And this, I learned, was the never ending flight
of those who sinned in the flesh, the carnal and lusty
who betrayed reason to their appetite.
As the wings of wintering starlings bear them on
in their great wheeling flights, just so the blast
wherries these evil souls through time foregone.
Here, there, up, down, they whirl, and whirling, strain
with never a hope of hope to comfort them,
not of release, but even of less pain.
[Intesi ch’a così fatto tormento
enno dannati i peccator carnali,
che la ragion sommettono al talento.
E come li stornei ne portan l’ali
nel freddo tempo, a schiera larga e piena,
così quel fiato li spiriti mali
di qua, di là, di giù, di sù li mena;
nulla speranza li conforta mai,
non che di posa, ma di minor pena.]
The Divine Comedy [Divina Commedia], Book 1 “Inferno,” Canto 5, l. 37ff (5.37-45) (1320) [tr. Ciardi (1954)]
(Source (Italian)). Alternate translations:
Those who such torments suffered, I learnt,
Were condemn'd to them for their carnal Sins,
Their reason by their Passion being subdued.
And as the Birds, who at the first approach
Of cold, take wing, and gather in thick clouds,
So does the Storm these wretched Spirits drive,
From 'bove, below, and ev'ry side around.
They have no hope of ever being releas'd:
And e'en of lighter punishments despair.
[tr. Rogers (1782), l. 32ff]
These were the hapless slaves of lawless love,
Soft pleasure's vot'ries in the world above,
Who the still voice of reason held in scorn;
And as a flight of starlings wing their way,
Riding the wintry blast in long array,
The phantoms fleet, in airy tumult borne.
Aloft we saw the moody revel ride,
Then, in long eddies, like the swallowing tide,
With its full freight the hurricane descends:
Around the sinner sweep, above, below,
Nor respite of their cares rest they, nor refuge know
From the resistless storm that never ends.
[tr. Boyd (1802), st. 8-9]
I understood that to this torment sad
The carnal sinners are condemn'd, in whom
Reason by lust is sway'd. As in large troops
And multitudinous, when winter reigns,
The starlings on their wings are borne abroad;
So bears the tyrannous gust those evil souls.
On this side and on that, above, below,
It drives them: hope of rest to solace them
Is none, nor e'en of milder pang.
[tr. Cary (1814)]
Then understood I of that woe's intent,
How framed with sinners in the flesh to deal
Who to their passion have their reason bent.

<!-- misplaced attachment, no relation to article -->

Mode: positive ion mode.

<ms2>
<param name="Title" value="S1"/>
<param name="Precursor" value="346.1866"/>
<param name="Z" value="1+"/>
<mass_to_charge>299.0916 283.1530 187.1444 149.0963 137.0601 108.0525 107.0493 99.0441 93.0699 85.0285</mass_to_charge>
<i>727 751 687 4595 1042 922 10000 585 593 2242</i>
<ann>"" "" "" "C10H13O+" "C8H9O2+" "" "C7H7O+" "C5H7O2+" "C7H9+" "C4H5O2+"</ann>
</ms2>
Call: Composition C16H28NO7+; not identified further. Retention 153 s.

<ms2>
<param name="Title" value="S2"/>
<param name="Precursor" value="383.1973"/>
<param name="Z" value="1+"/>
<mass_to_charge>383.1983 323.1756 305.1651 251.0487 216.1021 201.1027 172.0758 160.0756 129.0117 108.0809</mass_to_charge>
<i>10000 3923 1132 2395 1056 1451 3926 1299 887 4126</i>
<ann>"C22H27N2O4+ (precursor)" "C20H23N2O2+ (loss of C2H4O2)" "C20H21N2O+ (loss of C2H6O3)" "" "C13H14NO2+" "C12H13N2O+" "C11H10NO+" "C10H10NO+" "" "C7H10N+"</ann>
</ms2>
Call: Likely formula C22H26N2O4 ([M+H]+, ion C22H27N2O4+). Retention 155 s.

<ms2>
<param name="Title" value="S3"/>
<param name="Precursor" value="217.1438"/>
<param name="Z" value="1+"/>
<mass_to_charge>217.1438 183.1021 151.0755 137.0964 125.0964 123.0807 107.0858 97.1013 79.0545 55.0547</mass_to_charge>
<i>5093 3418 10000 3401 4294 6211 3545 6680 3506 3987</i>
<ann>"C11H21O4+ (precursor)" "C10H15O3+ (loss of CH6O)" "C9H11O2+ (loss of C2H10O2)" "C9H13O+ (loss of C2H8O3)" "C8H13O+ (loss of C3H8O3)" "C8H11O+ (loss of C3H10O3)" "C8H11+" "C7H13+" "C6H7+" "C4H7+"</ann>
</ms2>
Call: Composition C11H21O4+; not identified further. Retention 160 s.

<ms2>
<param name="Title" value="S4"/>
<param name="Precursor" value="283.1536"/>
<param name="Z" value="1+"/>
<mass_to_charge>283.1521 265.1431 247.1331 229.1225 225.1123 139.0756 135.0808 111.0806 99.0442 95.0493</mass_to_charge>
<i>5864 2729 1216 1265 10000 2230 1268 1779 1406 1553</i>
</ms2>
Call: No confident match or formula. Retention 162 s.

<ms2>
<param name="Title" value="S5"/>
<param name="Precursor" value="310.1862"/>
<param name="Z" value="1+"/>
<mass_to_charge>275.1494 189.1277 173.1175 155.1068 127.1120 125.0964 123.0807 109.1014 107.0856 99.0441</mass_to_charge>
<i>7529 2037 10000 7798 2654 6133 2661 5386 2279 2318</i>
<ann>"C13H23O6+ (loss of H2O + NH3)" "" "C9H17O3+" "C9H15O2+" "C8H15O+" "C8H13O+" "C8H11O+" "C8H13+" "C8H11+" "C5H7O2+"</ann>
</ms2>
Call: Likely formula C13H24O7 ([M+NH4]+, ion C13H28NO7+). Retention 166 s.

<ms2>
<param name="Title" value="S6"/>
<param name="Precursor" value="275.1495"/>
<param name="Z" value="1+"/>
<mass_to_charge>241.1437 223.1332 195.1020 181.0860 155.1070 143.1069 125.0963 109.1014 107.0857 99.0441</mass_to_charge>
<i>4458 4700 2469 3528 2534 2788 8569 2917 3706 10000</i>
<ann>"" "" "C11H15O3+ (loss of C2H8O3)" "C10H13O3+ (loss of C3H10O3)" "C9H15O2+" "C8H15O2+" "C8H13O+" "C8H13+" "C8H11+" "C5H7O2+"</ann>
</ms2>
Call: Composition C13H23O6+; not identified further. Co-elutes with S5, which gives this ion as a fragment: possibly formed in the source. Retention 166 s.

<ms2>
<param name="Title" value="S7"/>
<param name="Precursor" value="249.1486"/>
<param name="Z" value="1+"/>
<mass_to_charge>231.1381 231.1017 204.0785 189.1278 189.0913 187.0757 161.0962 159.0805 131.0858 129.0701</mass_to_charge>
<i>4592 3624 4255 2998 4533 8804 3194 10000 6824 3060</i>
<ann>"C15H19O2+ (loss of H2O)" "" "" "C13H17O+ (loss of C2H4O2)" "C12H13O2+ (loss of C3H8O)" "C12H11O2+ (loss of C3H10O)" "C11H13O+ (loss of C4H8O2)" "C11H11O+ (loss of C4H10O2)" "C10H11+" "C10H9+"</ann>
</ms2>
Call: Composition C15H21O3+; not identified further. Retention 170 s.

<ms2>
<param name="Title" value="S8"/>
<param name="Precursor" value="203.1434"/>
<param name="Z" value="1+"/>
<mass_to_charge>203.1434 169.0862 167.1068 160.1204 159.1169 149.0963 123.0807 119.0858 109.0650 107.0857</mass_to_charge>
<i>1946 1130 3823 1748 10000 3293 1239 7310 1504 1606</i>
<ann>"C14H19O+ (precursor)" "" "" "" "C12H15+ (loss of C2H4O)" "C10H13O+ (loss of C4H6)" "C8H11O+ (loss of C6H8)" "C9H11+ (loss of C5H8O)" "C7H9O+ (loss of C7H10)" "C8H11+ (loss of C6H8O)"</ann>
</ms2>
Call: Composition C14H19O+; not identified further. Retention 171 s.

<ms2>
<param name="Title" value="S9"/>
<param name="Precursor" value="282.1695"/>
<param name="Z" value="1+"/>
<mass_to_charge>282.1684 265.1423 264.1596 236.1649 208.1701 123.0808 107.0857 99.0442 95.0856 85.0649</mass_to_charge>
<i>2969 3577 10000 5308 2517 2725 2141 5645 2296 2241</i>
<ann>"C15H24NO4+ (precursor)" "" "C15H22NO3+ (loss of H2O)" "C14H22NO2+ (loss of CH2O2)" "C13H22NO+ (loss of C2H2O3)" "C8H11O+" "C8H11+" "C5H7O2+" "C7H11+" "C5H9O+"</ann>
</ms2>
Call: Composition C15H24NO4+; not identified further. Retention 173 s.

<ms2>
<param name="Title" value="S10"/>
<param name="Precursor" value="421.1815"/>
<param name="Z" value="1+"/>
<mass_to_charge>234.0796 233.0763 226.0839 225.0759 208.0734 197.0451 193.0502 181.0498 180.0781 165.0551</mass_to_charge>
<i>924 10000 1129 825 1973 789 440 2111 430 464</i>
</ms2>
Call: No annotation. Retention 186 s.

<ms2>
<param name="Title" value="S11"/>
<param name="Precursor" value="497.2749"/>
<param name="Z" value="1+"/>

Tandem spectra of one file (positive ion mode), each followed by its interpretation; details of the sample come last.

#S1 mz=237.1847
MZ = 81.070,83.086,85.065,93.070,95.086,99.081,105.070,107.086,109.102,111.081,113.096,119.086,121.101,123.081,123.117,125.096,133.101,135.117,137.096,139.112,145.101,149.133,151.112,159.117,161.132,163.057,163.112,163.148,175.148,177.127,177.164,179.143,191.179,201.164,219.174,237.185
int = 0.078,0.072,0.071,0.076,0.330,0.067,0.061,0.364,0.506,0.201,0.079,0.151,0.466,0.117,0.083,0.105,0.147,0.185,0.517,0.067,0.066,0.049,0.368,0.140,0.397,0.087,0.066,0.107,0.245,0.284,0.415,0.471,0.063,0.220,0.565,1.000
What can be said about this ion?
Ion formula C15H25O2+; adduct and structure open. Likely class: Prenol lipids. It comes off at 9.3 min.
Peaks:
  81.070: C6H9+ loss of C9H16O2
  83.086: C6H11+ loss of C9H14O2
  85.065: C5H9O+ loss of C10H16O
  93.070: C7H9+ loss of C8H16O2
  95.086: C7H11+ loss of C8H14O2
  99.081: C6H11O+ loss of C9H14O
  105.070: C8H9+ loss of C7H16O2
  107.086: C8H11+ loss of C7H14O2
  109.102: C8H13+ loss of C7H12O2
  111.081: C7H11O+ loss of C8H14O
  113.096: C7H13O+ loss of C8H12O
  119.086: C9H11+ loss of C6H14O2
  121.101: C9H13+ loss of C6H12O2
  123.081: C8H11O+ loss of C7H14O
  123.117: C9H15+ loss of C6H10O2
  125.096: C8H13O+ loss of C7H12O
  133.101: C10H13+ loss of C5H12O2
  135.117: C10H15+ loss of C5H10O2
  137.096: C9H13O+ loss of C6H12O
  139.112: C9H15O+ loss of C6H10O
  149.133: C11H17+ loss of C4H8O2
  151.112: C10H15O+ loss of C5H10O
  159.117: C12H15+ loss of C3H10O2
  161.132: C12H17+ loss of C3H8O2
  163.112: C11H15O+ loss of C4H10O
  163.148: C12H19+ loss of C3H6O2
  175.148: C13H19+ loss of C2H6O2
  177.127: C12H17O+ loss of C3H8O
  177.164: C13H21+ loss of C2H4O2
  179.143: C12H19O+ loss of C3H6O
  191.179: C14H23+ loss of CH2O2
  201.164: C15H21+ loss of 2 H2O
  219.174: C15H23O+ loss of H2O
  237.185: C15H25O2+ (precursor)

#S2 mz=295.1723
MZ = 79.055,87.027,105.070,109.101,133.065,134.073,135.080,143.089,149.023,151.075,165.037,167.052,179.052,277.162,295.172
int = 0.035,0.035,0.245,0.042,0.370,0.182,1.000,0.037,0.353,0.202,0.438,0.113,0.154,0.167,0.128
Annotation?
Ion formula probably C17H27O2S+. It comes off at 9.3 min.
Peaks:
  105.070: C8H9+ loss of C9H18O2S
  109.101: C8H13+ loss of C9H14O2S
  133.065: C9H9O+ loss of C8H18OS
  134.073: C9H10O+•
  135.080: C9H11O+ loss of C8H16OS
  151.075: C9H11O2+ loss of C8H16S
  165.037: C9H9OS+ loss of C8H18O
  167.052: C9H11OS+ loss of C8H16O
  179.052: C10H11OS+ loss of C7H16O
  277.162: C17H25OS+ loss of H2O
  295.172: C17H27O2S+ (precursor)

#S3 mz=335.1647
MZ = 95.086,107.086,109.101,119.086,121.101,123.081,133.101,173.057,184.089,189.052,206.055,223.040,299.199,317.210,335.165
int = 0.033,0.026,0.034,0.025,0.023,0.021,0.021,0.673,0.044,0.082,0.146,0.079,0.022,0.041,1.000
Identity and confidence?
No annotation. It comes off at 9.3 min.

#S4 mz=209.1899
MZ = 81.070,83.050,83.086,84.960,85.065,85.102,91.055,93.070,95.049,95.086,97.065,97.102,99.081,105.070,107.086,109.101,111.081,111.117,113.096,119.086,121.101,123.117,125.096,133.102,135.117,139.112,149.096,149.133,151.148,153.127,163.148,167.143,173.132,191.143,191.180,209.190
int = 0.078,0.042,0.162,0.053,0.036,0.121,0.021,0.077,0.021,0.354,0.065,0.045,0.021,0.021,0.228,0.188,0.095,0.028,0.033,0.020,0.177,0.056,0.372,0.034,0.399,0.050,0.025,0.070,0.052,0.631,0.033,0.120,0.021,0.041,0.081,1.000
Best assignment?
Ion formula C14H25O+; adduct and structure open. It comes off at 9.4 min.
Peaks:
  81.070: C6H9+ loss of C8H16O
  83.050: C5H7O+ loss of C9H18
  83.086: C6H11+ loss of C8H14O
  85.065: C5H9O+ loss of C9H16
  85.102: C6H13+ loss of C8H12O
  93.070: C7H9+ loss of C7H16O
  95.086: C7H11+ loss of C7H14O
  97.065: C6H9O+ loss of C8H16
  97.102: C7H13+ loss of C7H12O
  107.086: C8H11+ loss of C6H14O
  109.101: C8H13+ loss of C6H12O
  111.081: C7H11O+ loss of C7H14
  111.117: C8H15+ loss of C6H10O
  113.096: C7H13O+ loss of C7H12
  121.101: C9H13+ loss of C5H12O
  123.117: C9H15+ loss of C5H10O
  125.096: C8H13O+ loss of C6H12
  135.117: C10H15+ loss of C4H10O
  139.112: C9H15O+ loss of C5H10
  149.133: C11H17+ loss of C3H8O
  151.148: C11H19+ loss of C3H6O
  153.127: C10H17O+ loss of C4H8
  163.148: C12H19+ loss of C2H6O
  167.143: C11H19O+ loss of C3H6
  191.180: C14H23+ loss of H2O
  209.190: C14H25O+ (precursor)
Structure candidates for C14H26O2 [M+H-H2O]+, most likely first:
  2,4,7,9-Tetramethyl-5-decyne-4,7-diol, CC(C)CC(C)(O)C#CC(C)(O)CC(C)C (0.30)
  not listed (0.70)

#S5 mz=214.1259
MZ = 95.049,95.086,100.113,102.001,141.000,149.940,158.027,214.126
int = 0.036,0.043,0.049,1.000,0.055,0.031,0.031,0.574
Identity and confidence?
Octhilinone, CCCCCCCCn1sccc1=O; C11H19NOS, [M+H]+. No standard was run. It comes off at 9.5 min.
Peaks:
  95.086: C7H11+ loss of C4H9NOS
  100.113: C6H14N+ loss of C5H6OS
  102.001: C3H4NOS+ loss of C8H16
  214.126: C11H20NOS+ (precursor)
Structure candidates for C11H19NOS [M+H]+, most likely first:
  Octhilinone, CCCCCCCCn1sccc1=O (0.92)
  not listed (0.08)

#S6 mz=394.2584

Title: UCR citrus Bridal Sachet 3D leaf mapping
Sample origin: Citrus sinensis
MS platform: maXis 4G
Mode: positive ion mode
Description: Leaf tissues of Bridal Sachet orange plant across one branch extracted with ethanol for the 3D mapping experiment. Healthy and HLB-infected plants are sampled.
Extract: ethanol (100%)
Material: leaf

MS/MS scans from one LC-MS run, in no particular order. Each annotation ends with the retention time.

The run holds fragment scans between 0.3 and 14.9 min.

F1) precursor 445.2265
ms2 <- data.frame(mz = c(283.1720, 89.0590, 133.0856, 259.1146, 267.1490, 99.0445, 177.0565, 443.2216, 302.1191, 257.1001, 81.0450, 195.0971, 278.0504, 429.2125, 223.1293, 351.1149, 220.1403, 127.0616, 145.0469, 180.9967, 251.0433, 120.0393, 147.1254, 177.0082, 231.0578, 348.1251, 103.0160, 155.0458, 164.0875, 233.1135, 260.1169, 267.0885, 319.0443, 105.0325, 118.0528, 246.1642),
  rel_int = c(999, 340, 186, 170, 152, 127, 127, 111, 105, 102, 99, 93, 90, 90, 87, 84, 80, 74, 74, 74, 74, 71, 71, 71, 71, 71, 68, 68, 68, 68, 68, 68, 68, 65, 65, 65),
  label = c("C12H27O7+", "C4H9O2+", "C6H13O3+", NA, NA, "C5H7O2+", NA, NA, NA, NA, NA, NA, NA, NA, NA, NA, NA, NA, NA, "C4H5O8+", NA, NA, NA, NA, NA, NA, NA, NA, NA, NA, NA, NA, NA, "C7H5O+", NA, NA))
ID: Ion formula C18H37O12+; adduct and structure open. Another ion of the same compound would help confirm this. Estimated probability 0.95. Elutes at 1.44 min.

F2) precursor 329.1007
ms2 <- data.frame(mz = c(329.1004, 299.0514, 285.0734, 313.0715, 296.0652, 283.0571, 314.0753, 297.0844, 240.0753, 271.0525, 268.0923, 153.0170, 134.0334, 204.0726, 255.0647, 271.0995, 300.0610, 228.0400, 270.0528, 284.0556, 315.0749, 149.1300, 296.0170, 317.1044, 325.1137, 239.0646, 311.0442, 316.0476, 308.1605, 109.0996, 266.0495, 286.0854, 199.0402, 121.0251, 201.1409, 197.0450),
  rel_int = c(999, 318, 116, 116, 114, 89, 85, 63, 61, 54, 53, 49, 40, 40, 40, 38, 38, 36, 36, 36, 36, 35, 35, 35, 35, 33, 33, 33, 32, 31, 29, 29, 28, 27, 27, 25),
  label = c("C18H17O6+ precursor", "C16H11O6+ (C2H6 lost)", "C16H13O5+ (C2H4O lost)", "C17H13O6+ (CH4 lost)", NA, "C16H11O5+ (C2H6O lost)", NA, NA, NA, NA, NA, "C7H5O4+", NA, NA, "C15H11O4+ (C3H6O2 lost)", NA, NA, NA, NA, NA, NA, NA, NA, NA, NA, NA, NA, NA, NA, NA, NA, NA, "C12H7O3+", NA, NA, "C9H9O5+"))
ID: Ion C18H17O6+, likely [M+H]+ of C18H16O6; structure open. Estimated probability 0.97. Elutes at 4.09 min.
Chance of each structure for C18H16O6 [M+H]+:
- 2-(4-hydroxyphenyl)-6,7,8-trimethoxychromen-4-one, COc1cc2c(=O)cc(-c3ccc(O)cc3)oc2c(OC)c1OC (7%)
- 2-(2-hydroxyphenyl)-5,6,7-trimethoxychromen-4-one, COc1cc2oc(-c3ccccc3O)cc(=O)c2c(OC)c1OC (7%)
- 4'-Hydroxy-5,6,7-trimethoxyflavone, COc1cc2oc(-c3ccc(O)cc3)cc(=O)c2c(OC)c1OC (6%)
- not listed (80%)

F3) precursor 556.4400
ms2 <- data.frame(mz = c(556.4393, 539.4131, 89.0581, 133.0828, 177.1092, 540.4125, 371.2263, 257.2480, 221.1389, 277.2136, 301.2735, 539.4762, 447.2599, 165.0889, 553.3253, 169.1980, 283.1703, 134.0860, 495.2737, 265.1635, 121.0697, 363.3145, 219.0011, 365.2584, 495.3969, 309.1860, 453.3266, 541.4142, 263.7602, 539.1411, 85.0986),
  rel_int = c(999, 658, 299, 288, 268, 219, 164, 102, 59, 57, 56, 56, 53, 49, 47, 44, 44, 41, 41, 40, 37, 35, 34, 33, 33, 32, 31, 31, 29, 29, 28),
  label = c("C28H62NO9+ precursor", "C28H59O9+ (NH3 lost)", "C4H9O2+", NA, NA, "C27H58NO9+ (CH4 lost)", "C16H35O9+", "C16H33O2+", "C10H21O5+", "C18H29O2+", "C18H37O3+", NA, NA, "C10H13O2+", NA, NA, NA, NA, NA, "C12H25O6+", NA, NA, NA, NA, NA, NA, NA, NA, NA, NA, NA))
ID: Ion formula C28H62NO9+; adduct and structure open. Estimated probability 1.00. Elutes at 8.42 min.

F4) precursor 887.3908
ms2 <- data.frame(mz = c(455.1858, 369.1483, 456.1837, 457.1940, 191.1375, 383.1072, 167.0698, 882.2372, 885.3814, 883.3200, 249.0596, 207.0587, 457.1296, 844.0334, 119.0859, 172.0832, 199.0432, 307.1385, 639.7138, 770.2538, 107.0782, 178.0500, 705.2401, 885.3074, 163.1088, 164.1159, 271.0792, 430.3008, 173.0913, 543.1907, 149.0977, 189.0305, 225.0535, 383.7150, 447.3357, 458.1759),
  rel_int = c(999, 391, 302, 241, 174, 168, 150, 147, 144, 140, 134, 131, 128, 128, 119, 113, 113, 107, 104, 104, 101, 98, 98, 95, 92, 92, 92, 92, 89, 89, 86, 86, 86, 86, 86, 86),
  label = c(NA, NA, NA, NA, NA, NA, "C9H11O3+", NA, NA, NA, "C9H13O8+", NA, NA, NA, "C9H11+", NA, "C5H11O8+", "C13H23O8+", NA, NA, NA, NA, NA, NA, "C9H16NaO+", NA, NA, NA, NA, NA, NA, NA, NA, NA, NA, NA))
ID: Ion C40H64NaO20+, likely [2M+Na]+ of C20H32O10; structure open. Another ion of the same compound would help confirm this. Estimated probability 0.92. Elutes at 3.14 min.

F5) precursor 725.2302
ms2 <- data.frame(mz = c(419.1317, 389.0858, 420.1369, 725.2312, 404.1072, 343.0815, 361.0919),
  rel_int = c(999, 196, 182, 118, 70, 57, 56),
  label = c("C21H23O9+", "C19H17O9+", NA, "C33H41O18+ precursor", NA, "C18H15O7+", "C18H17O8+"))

And like as starlings in their aery wheel
Some winter's day float wide upon the wing.
So doth those guilty souls the whirlwind's reel
Now up, now down, now this, now that way fling;
Nor aught to comfort them may soothing hope.
If not of rest, of milder sufferance bring.
[tr. Dayman (1843)]
I learnt that to such torment [are] doomed the carnal sinners, who subject reason to lust.
And as their wings bear along the starlings, at the cold season, in large and crowded troop: so that blast, the evil spirits;
hither, thither, down, up, it leads them. No hope ever comforts them, not of rest, but even of less pain.
[tr. Carlyle (1849)]
Of torment such as this, I understood,
Were carnal sinners made to drink their fill,
Their reason who subject unto their will.
And as the starlings spread their wings aloft
In the cold time, in long and crowded flock,
Such are the evil spirits to the shock:
From here to there, from low to high, it leads;
Nor hope nor comfort in their breast remain,
Not of a pause, but even of lesser pain.
[tr. Bannerman (1850)]
Then I perceiv'd this torment was to those
Whose condemnation was for carnal sins,
Who made their reason subject to their lusts.
As starlings in their wingèd strength are borne
In winter season, flocking wide and deep;
So are the wicked spirits by this blast
Upwards and downwards, hither, thither swept,
Having to comfort them of no hope of rest
From their great woe, nor e'en of lesser pain.
[tr. Johnston (1867)]
I understood that unto such a torment
The carnal malefactors were condemned,
Who reason subjugate to appetite.